3) After, sono-molecular-conversion irradiation reduced total ammonia concentration in water to zero, the remaining residual concentrations of nitrite and nitrate remained unchanged with continuing sono-molecular-conversion irradiation. Further, at this point, even with several sequentially added ammonia concentrations being reduced to zero by sono-molecular-conversion, the residual concentrations of nitrite and nitrate showed only slight increase.

4) Following initial nitrification, the residual concentration of nitrite was 0.25 mg/L and the residual concentration of nitrate was 5 mg/L.

5) Following each sono-molecular-conversion, nitrification experiment, water pH remained virtually unchanged, i.e., the increase in pH was slight. After each sono-molecular-conversion experiment was completed, the concentration of dissolved oxygen, remained the same or showed a slight increase.

6) The above sono-molecular-conversion nitrification experiment results were independent of temperature of the water/ammonia mixture over the range applicable to fish survival, 48 to 87F.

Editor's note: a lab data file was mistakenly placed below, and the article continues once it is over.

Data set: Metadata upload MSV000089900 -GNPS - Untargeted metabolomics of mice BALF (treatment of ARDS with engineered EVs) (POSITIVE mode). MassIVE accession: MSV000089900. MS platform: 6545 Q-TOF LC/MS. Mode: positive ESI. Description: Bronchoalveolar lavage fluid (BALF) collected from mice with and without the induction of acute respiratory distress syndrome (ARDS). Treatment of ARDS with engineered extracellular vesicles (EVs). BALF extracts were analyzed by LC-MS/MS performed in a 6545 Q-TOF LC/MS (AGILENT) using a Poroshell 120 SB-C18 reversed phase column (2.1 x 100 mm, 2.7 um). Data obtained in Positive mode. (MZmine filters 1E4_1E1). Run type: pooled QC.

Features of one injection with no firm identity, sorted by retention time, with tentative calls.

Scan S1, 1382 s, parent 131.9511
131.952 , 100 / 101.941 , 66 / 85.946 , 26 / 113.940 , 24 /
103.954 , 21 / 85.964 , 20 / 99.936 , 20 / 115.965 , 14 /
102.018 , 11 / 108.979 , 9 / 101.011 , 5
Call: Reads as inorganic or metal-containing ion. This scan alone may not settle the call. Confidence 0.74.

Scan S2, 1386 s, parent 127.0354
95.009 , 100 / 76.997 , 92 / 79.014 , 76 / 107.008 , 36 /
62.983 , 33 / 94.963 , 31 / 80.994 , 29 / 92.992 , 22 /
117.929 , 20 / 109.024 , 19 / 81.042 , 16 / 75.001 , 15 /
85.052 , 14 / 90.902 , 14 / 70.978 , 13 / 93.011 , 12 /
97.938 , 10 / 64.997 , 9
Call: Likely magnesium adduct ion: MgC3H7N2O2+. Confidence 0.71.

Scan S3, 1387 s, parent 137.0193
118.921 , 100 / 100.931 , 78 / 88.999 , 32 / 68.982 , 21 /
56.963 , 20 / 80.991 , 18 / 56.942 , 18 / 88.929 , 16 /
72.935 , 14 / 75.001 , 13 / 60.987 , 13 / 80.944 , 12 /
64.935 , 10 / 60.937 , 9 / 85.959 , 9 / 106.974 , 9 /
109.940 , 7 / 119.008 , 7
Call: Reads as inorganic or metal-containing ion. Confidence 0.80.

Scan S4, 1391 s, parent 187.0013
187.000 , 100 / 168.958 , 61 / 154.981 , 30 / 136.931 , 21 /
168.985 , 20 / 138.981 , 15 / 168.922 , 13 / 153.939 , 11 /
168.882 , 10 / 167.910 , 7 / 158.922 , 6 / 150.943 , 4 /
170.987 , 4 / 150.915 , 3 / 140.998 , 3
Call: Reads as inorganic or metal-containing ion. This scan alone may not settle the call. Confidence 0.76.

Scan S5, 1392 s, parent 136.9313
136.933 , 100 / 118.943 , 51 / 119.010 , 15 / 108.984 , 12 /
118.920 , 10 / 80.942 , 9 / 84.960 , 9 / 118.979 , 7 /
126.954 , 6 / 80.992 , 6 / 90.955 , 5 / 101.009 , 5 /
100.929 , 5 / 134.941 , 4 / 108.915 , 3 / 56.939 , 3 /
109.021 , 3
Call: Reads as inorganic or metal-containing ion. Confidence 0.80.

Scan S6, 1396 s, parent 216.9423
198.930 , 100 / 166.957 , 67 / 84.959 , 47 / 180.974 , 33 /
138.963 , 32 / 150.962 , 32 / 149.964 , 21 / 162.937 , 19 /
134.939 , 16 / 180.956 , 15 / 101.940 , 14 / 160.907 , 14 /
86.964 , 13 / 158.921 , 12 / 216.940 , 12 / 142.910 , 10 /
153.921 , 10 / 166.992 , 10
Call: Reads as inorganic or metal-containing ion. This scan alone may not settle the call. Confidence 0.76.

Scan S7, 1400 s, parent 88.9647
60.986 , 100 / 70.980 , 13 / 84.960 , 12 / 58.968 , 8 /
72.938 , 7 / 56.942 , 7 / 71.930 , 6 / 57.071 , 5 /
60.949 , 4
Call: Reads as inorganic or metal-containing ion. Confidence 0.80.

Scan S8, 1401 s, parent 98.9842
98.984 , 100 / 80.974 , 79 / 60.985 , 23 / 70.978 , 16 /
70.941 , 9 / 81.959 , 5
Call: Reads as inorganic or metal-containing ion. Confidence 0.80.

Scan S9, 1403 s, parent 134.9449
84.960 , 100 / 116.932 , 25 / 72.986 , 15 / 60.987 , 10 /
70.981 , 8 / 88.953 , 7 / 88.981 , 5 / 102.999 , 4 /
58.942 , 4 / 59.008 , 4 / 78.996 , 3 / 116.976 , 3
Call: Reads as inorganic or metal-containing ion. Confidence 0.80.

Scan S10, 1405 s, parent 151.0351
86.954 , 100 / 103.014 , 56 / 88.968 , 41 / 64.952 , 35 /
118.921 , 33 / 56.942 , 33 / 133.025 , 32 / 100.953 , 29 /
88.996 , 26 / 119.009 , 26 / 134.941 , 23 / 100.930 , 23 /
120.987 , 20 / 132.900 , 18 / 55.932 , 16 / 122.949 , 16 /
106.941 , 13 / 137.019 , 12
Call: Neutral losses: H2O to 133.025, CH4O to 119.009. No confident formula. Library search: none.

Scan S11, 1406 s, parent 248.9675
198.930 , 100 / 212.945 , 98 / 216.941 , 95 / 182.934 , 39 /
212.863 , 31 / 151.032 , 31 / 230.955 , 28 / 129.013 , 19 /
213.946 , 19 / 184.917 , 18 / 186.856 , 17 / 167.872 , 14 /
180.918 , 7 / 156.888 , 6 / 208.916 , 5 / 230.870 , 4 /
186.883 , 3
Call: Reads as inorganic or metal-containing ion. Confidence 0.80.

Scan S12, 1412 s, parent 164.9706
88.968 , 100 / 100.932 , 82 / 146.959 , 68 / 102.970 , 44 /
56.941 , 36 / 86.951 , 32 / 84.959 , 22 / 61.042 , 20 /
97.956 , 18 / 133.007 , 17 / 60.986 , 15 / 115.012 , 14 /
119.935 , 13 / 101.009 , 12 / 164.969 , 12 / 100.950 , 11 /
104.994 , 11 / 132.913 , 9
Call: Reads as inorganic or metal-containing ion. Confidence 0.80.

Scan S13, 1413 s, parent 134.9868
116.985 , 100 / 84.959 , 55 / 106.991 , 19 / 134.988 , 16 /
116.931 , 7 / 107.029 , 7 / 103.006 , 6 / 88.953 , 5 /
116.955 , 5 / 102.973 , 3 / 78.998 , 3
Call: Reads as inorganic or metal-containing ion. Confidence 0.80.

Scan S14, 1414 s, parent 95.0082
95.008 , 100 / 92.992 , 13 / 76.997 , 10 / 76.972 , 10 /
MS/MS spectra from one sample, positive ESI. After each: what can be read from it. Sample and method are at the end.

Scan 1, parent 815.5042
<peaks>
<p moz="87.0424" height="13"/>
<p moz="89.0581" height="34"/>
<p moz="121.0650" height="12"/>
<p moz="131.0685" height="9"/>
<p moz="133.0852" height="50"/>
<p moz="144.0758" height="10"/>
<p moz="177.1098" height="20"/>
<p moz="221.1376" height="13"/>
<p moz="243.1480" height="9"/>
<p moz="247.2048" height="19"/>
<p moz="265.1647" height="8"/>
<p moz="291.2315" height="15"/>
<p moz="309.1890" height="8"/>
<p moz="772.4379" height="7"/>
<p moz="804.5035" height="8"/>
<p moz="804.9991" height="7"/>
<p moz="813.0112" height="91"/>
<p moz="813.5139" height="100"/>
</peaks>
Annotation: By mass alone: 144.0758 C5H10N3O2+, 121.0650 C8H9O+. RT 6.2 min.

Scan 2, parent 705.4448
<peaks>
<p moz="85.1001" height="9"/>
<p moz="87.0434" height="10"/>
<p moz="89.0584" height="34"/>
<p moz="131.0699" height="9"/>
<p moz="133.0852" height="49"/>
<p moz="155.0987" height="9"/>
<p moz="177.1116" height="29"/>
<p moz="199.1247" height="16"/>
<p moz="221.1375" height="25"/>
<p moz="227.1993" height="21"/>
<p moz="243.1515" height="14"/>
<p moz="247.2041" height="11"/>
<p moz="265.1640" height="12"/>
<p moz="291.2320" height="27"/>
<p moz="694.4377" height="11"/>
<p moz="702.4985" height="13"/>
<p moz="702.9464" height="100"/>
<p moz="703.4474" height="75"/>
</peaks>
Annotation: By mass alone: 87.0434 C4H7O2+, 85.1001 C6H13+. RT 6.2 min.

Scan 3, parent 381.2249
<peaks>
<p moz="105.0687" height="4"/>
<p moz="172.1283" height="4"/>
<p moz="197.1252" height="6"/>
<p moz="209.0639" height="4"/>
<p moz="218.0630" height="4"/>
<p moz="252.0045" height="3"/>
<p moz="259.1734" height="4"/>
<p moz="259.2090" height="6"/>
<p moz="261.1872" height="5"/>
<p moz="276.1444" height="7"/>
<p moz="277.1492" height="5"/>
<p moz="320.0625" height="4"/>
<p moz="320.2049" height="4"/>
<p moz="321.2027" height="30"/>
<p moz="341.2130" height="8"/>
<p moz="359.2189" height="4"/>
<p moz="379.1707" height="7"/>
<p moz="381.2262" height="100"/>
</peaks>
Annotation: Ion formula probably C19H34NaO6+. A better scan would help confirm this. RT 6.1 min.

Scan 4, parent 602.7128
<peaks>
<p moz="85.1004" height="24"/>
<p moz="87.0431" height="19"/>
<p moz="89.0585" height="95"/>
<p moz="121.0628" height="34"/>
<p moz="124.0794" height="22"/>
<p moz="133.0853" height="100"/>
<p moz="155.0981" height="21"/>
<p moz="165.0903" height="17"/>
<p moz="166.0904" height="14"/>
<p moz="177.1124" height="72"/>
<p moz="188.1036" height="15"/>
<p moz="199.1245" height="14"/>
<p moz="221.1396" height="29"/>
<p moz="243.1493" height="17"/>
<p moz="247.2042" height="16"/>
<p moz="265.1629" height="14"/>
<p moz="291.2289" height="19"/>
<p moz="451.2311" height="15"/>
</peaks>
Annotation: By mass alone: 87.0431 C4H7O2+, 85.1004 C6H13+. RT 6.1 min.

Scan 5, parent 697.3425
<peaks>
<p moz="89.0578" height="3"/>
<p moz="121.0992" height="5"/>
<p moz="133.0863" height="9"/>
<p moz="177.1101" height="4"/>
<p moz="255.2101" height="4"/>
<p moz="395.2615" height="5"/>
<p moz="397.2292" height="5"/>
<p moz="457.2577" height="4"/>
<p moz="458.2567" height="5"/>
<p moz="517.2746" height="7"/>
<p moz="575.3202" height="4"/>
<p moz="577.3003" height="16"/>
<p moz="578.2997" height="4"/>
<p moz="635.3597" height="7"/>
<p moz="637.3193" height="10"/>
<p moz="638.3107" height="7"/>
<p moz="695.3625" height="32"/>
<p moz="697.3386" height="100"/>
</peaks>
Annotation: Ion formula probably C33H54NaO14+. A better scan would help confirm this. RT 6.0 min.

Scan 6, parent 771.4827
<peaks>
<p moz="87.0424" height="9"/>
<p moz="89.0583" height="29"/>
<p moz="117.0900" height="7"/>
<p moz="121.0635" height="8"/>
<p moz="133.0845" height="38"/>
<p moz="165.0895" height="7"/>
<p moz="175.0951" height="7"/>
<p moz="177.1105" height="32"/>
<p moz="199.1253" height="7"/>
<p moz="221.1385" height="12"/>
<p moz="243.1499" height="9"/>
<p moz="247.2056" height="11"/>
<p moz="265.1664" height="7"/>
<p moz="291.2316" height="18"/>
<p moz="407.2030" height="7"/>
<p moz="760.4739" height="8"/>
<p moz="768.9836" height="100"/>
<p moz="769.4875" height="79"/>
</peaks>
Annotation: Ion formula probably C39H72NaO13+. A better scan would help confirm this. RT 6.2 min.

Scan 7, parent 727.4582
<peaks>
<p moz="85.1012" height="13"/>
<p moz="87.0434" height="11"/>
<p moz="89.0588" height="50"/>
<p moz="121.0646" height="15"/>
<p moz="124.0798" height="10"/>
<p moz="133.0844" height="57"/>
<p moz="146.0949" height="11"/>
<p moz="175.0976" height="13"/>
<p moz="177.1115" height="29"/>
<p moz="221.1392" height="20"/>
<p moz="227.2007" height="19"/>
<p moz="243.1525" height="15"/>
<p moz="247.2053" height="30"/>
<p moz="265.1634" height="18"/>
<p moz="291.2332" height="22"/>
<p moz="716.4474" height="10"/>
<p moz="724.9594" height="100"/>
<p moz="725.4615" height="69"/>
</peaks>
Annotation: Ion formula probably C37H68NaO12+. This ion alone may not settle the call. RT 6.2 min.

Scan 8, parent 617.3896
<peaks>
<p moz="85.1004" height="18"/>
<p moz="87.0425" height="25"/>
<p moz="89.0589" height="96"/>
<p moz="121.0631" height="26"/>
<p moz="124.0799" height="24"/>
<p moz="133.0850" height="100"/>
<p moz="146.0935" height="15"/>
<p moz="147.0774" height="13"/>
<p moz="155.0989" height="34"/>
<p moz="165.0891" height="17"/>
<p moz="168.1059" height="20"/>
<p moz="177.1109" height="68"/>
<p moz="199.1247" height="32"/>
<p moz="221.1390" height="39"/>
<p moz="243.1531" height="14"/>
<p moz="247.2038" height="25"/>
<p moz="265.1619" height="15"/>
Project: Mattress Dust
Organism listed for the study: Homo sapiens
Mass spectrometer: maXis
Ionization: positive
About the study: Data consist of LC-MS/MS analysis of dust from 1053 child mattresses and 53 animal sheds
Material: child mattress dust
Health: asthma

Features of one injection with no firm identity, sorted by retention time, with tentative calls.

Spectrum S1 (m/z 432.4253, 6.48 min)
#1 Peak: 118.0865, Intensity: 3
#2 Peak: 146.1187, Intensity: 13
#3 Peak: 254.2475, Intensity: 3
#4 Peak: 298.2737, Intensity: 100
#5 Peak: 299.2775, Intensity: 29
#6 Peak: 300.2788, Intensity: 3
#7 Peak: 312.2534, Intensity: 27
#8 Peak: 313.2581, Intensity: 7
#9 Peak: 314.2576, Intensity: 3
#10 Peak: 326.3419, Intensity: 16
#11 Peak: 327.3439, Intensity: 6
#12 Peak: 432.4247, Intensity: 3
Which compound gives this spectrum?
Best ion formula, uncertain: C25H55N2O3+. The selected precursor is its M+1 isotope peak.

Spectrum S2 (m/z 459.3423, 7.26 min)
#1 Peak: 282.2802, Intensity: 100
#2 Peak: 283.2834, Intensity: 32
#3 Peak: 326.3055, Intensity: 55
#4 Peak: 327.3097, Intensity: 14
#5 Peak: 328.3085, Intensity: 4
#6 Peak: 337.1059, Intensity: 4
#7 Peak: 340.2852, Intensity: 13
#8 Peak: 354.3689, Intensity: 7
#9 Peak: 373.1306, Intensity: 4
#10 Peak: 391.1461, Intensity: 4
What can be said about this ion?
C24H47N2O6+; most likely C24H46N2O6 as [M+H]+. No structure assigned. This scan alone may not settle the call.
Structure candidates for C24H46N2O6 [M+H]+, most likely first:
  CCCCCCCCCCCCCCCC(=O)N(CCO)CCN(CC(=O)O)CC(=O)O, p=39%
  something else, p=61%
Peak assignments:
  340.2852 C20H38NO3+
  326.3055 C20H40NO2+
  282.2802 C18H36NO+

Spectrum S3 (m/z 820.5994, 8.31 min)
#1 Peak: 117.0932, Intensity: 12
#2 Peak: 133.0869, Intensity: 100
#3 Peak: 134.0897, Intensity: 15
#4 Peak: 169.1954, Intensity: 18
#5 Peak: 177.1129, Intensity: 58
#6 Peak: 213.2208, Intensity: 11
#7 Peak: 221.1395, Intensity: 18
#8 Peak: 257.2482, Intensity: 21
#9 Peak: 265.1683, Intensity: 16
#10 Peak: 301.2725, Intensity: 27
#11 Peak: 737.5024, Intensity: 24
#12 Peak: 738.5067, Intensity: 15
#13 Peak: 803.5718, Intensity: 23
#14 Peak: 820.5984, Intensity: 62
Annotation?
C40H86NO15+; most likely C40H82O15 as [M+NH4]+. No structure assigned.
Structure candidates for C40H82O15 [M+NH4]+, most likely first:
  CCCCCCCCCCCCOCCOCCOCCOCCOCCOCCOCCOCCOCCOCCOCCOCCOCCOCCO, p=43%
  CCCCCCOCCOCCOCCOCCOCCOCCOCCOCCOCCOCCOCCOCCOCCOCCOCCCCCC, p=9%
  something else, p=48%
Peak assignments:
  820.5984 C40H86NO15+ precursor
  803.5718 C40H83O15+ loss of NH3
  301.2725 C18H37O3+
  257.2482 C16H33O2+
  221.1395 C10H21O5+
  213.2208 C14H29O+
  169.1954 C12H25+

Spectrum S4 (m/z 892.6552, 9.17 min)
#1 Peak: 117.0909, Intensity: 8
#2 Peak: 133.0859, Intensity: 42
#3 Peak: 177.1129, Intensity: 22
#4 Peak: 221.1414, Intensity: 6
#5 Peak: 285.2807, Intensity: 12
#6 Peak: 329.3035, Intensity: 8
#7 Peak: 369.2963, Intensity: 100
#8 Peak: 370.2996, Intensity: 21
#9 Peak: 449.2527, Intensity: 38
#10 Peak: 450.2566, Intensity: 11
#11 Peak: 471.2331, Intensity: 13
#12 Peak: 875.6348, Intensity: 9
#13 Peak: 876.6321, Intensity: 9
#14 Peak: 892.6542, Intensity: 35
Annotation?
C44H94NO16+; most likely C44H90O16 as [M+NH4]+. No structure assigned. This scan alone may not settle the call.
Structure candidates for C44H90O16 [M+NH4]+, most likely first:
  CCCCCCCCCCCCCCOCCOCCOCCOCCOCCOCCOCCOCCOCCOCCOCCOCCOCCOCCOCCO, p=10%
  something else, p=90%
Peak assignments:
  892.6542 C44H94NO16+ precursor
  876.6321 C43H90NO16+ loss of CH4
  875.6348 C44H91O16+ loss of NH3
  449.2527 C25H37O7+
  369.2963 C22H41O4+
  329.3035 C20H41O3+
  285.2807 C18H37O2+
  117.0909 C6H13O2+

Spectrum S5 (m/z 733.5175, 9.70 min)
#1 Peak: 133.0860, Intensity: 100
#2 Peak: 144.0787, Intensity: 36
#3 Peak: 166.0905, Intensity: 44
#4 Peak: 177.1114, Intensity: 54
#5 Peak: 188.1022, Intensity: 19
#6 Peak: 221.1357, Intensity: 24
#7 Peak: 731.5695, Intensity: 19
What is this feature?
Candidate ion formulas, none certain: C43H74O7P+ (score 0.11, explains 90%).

For the above experiments, an 8.5 liter experimental tank volume contained 8,421,000 mg of water. The ammonia concentrations employed were 2 mg/l, 4 mg/l, 8 mg/l and 250 mg/l. Therefore, the corresponding weight of ammonia was 17 mg, 34 mg, 68 mg and 2125 mg, and the % weight of ammonia in tank water was 0.0002%, 0.0004% 0.0008% and 0.025%.

Water and ammonia molecules weigh the same on the chemical scale. A water molecule consists of 2 atoms of hydrogen and 1 atom of oxygen while an ammonia molecule consists of 1 atom of nitrogen and 3 atoms of hydrogen. When ammonia is added to pH 7 water, 99% of the ammonia molecules bond with the water molecules to form ammonium (NH4) ions. Ammonium ions repel one another. Ammonia (NH3) is polar and readily dissolves in water.